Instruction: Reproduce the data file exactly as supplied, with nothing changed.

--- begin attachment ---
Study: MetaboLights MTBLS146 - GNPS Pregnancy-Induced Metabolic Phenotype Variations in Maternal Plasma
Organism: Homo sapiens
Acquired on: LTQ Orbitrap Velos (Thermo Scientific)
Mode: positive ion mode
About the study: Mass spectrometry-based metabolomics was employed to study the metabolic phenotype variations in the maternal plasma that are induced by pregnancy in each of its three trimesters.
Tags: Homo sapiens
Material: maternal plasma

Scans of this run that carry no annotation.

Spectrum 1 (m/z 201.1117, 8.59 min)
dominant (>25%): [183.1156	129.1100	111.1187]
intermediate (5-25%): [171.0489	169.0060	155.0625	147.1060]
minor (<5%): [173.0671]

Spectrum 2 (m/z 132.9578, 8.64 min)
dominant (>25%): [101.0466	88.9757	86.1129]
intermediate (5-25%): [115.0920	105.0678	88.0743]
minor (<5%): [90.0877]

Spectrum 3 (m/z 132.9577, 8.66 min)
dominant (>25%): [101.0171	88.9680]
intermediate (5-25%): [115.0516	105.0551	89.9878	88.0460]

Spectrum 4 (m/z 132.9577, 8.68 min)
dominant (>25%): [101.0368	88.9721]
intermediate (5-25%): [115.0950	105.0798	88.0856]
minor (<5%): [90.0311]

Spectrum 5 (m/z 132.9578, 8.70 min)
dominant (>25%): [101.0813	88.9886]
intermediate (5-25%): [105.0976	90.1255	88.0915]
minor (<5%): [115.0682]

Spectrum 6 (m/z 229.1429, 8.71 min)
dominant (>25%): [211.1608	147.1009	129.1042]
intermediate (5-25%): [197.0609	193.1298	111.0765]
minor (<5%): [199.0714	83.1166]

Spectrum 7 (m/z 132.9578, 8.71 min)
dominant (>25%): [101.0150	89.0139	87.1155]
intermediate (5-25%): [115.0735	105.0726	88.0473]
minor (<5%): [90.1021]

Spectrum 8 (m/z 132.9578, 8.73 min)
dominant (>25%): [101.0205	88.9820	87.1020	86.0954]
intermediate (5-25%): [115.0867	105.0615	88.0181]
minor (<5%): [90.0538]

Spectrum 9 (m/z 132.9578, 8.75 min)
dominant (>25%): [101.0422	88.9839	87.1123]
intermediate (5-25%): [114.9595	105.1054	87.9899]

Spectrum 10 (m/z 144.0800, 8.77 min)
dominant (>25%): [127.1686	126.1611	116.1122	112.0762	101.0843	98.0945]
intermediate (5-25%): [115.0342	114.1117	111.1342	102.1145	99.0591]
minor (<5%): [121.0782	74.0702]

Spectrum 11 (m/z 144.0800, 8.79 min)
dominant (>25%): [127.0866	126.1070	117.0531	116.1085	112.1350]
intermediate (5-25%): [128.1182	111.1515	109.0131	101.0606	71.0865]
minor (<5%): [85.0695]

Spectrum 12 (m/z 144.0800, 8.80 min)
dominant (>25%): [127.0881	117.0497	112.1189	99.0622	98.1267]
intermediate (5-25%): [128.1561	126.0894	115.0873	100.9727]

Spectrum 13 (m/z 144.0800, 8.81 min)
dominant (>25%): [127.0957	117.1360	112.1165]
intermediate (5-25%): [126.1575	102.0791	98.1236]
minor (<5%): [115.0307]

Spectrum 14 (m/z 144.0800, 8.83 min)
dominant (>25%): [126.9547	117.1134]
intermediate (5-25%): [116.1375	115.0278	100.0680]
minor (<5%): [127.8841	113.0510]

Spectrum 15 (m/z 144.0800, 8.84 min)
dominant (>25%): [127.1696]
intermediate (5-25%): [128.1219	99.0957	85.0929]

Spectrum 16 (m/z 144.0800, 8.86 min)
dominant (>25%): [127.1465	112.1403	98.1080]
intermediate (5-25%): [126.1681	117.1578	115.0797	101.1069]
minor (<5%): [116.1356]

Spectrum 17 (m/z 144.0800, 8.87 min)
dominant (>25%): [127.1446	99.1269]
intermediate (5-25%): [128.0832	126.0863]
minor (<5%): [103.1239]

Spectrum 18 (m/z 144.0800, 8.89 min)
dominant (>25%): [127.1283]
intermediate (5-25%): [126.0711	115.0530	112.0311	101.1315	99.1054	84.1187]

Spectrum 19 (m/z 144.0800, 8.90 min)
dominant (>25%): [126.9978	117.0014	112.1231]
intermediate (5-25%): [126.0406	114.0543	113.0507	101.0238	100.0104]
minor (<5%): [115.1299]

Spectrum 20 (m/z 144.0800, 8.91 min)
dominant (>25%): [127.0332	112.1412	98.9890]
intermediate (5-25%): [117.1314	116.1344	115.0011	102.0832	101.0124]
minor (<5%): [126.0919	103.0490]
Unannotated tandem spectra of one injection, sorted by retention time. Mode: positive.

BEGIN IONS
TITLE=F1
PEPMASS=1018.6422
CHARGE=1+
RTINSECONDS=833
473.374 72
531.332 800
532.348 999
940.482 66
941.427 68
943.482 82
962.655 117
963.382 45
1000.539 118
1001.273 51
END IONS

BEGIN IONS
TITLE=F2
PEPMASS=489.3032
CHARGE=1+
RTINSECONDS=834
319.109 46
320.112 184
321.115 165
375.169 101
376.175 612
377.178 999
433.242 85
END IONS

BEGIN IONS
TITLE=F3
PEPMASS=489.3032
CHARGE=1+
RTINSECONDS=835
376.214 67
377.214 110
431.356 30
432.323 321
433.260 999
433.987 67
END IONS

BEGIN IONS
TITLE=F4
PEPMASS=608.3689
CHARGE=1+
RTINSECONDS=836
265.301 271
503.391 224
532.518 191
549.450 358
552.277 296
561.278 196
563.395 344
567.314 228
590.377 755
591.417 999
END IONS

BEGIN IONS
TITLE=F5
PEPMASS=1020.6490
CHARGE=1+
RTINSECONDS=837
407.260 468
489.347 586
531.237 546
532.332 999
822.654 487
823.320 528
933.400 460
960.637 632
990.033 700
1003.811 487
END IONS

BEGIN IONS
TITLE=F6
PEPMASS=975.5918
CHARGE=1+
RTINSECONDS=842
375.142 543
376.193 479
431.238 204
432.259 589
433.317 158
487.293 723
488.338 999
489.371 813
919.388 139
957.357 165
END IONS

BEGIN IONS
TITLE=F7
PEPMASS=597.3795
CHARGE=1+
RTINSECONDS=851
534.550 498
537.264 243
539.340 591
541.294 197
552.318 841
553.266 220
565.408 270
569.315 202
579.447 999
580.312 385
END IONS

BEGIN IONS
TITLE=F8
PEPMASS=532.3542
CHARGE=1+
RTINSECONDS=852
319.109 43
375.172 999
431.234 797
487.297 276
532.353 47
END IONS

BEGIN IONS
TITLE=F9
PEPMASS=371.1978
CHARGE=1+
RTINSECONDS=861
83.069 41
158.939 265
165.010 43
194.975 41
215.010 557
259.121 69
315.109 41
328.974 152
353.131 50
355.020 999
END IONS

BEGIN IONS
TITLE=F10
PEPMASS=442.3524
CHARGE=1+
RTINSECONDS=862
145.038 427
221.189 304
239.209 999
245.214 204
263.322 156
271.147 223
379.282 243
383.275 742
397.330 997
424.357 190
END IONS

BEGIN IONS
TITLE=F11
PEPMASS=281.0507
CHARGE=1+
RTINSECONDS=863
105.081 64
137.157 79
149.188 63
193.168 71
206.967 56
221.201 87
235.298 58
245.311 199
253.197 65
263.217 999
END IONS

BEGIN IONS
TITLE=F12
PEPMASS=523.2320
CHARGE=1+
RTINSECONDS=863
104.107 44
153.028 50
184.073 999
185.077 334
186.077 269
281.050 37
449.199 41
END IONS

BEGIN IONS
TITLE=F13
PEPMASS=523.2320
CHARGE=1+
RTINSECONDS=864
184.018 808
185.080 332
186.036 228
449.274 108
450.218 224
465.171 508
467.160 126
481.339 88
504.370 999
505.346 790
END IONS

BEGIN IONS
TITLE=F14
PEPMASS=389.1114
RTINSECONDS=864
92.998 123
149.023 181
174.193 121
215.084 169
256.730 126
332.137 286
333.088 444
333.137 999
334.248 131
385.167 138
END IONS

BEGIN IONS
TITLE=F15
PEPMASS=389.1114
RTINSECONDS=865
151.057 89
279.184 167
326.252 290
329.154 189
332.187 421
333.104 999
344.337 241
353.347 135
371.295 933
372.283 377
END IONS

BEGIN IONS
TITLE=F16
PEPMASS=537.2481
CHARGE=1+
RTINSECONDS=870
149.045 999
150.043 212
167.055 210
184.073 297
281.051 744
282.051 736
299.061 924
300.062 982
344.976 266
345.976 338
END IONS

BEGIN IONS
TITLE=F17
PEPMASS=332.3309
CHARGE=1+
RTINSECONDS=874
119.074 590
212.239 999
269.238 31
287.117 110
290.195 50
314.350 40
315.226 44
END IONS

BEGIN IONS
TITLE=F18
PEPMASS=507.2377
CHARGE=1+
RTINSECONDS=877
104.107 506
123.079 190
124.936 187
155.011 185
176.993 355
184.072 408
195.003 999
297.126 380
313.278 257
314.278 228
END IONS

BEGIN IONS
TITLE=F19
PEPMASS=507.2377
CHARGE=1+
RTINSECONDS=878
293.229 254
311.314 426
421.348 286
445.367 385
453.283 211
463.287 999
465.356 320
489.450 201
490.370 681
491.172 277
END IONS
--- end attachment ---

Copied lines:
Study: MetaboLights MTBLS146 - GNPS Pregnancy-Induced Metabolic Phenotype Variations in Maternal Plasma
Organism: Homo sapiens
Acquired on: LTQ Orbitrap Velos (Thermo Scientific)
Mode: positive ion mode
About the study: Mass spectrometry-based metabolomics was employed to study the metabolic phenotype variations in the maternal plasma that are induced by pregnancy in each of its three trimesters.
Tags: Homo sapiens
Material: maternal plasma

Scans of this run that carry no annotation.

Spectrum 1 (m/z 201.1117, 8.59 min)
dominant (>25%): [183.1156	129.1100	111.1187]
intermediate (5-25%): [171.0489	169.0060	155.0625	147.1060]
minor (<5%): [173.0671]

Spectrum 2 (m/z 132.9578, 8.64 min)
dominant (>25%): [101.0466	88.9757	86.1129]
intermediate (5-25%): [115.0920	105.0678	88.0743]
minor (<5%): [90.0877]

Spectrum 3 (m/z 132.9577, 8.66 min)
dominant (>25%): [101.0171	88.9680]
intermediate (5-25%): [115.0516	105.0551	89.9878	88.0460]

Spectrum 4 (m/z 132.9577, 8.68 min)
dominant (>25%): [101.0368	88.9721]
intermediate (5-25%): [115.0950	105.0798	88.0856]
minor (<5%): [90.0311]

Spectrum 5 (m/z 132.9578, 8.70 min)
dominant (>25%): [101.0813	88.9886]
intermediate (5-25%): [105.0976	90.1255	88.0915]
minor (<5%): [115.0682]

Spectrum 6 (m/z 229.1429, 8.71 min)
dominant (>25%): [211.1608	147.1009	129.1042]
intermediate (5-25%): [197.0609	193.1298	111.0765]
minor (<5%): [199.0714	83.1166]

Spectrum 7 (m/z 132.9578, 8.71 min)
dominant (>25%): [101.0150	89.0139	87.1155]
intermediate (5-25%): [115.0735	105.0726	88.0473]
minor (<5%): [90.1021]

Spectrum 8 (m/z 132.9578, 8.73 min)
dominant (>25%): [101.0205	88.9820	87.1020	86.0954]
intermediate (5-25%): [115.0867	105.0615	88.0181]
minor (<5%): [90.0538]

Spectrum 9 (m/z 132.9578, 8.75 min)
dominant (>25%): [101.0422	88.9839	87.1123]
intermediate (5-25%): [114.9595	105.1054	87.9899]

Spectrum 10 (m/z 144.0800, 8.77 min)
dominant (>25%): [127.1686	126.1611	116.1122	112.0762	101.0843	98.0945]
intermediate (5-25%): [115.0342	114.1117	111.1342	102.1145	99.0591]
minor (<5%): [121.0782	74.0702]

Spectrum 11 (m/z 144.0800, 8.79 min)
dominant (>25%): [127.0866	126.1070	117.0531	116.1085	112.1350]
intermediate (5-25%): [128.1182	111.1515	109.0131	101.0606	71.0865]
minor (<5%): [85.0695]

Spectrum 12 (m/z 144.0800, 8.80 min)
dominant (>25%): [127.0881	117.0497	112.1189	99.0622	98.1267]
intermediate (5-25%): [128.1561	126.0894	115.0873	100.9727]

Spectrum 13 (m/z 144.0800, 8.81 min)
dominant (>25%): [127.0957	117.1360	112.1165]
intermediate (5-25%): [126.1575	102.0791	98.1236]
minor (<5%): [115.0307]

Spectrum 14 (m/z 144.0800, 8.83 min)
dominant (>25%): [126.9547	117.1134]
intermediate (5-25%): [116.1375	115.0278	100.0680]
minor (<5%): [127.8841	113.0510]

Spectrum 15 (m/z 144.0800, 8.84 min)
dominant (>25%): [127.1696]
intermediate (5-25%): [128.1219	99.0957	85.0929]

Spectrum 16 (m/z 144.0800, 8.86 min)
dominant (>25%): [127.1465	112.1403	98.1080]
intermediate (5-25%): [126.1681	117.1578	115.0797	101.1069]
minor (<5%): [116.1356]

Spectrum 17 (m/z 144.0800, 8.87 min)
dominant (>25%): [127.1446	99.1269]
intermediate (5-25%): [128.0832	126.0863]
minor (<5%): [103.1239]

Spectrum 18 (m/z 144.0800, 8.89 min)
dominant (>25%): [127.1283]
intermediate (5-25%): [126.0711	115.0530	112.0311	101.1315	99.1054	84.1187]

Spectrum 19 (m/z 144.0800, 8.90 min)
dominant (>25%): [126.9978	117.0014	112.1231]
intermediate (5-25%): [126.0406	114.0543	113.0507	101.0238	100.0104]
minor (<5%): [115.1299]

Spectrum 20 (m/z 144.0800, 8.91 min)
dominant (>25%): [127.0332	112.1412	98.9890]
intermediate (5-25%): [117.1314	116.1344	115.0011	102.0832	101.0124]
minor (<5%): [126.0919	103.0490]
Unannotated tandem spectra of one injection, sorted by retention time. Mode: positive.

BEGIN IONS
TITLE=F1
PEPMASS=1018.6422
CHARGE=1+
RTINSECONDS=833
473.374 72
531.332 800
532.348 999
940.482 66
941.427 68
943.482 82
962.655 117
963.382 45
1000.539 118
1001.273 51
END IONS

BEGIN IONS
TITLE=F2
PEPMASS=489.3032
CHARGE=1+
RTINSECONDS=834
319.109 46
320.112 184
321.115 165
375.169 101
376.175 612
377.178 999
433.242 85
END IONS

BEGIN IONS
TITLE=F3
PEPMASS=489.3032
CHARGE=1+
RTINSECONDS=835
376.214 67
377.214 110
431.356 30
432.323 321
433.260 999
433.987 67
END IONS

BEGIN IONS
TITLE=F4
PEPMASS=608.3689
CHARGE=1+
RTINSECONDS=836
265.301 271
503.391 224
532.518 191
549.450 358
552.277 296
561.278 196
563.395 344
567.314 228
590.377 755
591.417 999
END IONS

BEGIN IONS
TITLE=F5
PEPMASS=1020.6490
CHARGE=1+
RTINSECONDS=837
407.260 468
489.347 586
531.237 546
532.332 999
822.654 487
823.320 528
933.400 460
960.637 632
990.033 700
1003.811 487
END IONS

BEGIN IONS
TITLE=F6
PEPMASS=975.5918
CHARGE=1+
RTINSECONDS=842
375.142 543
376.193 479
431.238 204
432.259 589
433.317 158
487.293 723
488.338 999
489.371 813
919.388 139
957.357 165
END IONS

BEGIN IONS
TITLE=F7
PEPMASS=597.3795
CHARGE=1+
RTINSECONDS=851
534.550 498
537.264 243
539.340 591
541.294 197
552.318 841
553.266 220
565.408 270
569.315 202
579.447 999
580.312 385
END IONS

BEGIN IONS
TITLE=F8
PEPMASS=532.3542
CHARGE=1+
RTINSECONDS=852
319.109 43
375.172 999
431.234 797
487.297 276
532.353 47
END IONS

BEGIN IONS
TITLE=F9
PEPMASS=371.1978
CHARGE=1+
RTINSECONDS=861
83.069 41
158.939 265
165.010 43
194.975 41
215.010 557
259.121 69
315.109 41
328.974 152
353.131 50
355.020 999
END IONS

BEGIN IONS
TITLE=F10
PEPMASS=442.3524
CHARGE=1+
RTINSECONDS=862
145.038 427
221.189 304
239.209 999
245.214 204
263.322 156
271.147 223
379.282 243
383.275 742
397.330 997
424.357 190
END IONS

BEGIN IONS
TITLE=F11
PEPMASS=281.0507
CHARGE=1+
RTINSECONDS=863
105.081 64
137.157 79
149.188 63
193.168 71
206.967 56
221.201 87
235.298 58
245.311 199
253.197 65
263.217 999
END IONS

BEGIN IONS
TITLE=F12
PEPMASS=523.2320
CHARGE=1+
RTINSECONDS=863
104.107 44
153.028 50
184.073 999
185.077 334
186.077 269
281.050 37
449.199 41
END IONS

BEGIN IONS
TITLE=F13
PEPMASS=523.2320
CHARGE=1+
RTINSECONDS=864
184.018 808
185.080 332
186.036 228
449.274 108
450.218 224
465.171 508
467.160 126
481.339 88
504.370 999
505.346 790
END IONS

BEGIN IONS
TITLE=F14
PEPMASS=389.1114
RTINSECONDS=864
92.998 123
149.023 181
174.193 121
215.084 169
256.730 126
332.137 286
333.088 444
333.137 999
334.248 131
385.167 138
END IONS

BEGIN IONS
TITLE=F15
PEPMASS=389.1114
RTINSECONDS=865
151.057 89
279.184 167
326.252 290
329.154 189
332.187 421
333.104 999
344.337 241
353.347 135
371.295 933
372.283 377
END IONS

BEGIN IONS
TITLE=F16
PEPMASS=537.2481
CHARGE=1+
RTINSECONDS=870
149.045 999
150.043 212
167.055 210
184.073 297
281.051 744
282.051 736
299.061 924
300.062 982
344.976 266
345.976 338
END IONS

BEGIN IONS
TITLE=F17
PEPMASS=332.3309
CHARGE=1+
RTINSECONDS=874
119.074 590
212.239 999
269.238 31
287.117 110
290.195 50
314.350 40
315.226 44
END IONS

BEGIN IONS
TITLE=F18
PEPMASS=507.2377
CHARGE=1+
RTINSECONDS=877
104.107 506
123.079 190
124.936 187
155.011 185
176.993 355
184.072 408
195.003 999
297.126 380
313.278 257
314.278 228
END IONS

BEGIN IONS
TITLE=F19
PEPMASS=507.2377
CHARGE=1+
RTINSECONDS=878
293.229 254
311.314 426
421.348 286
445.367 385
453.283 211
463.287 999
465.356 320
489.450 201
490.370 681
491.172 277
END IONS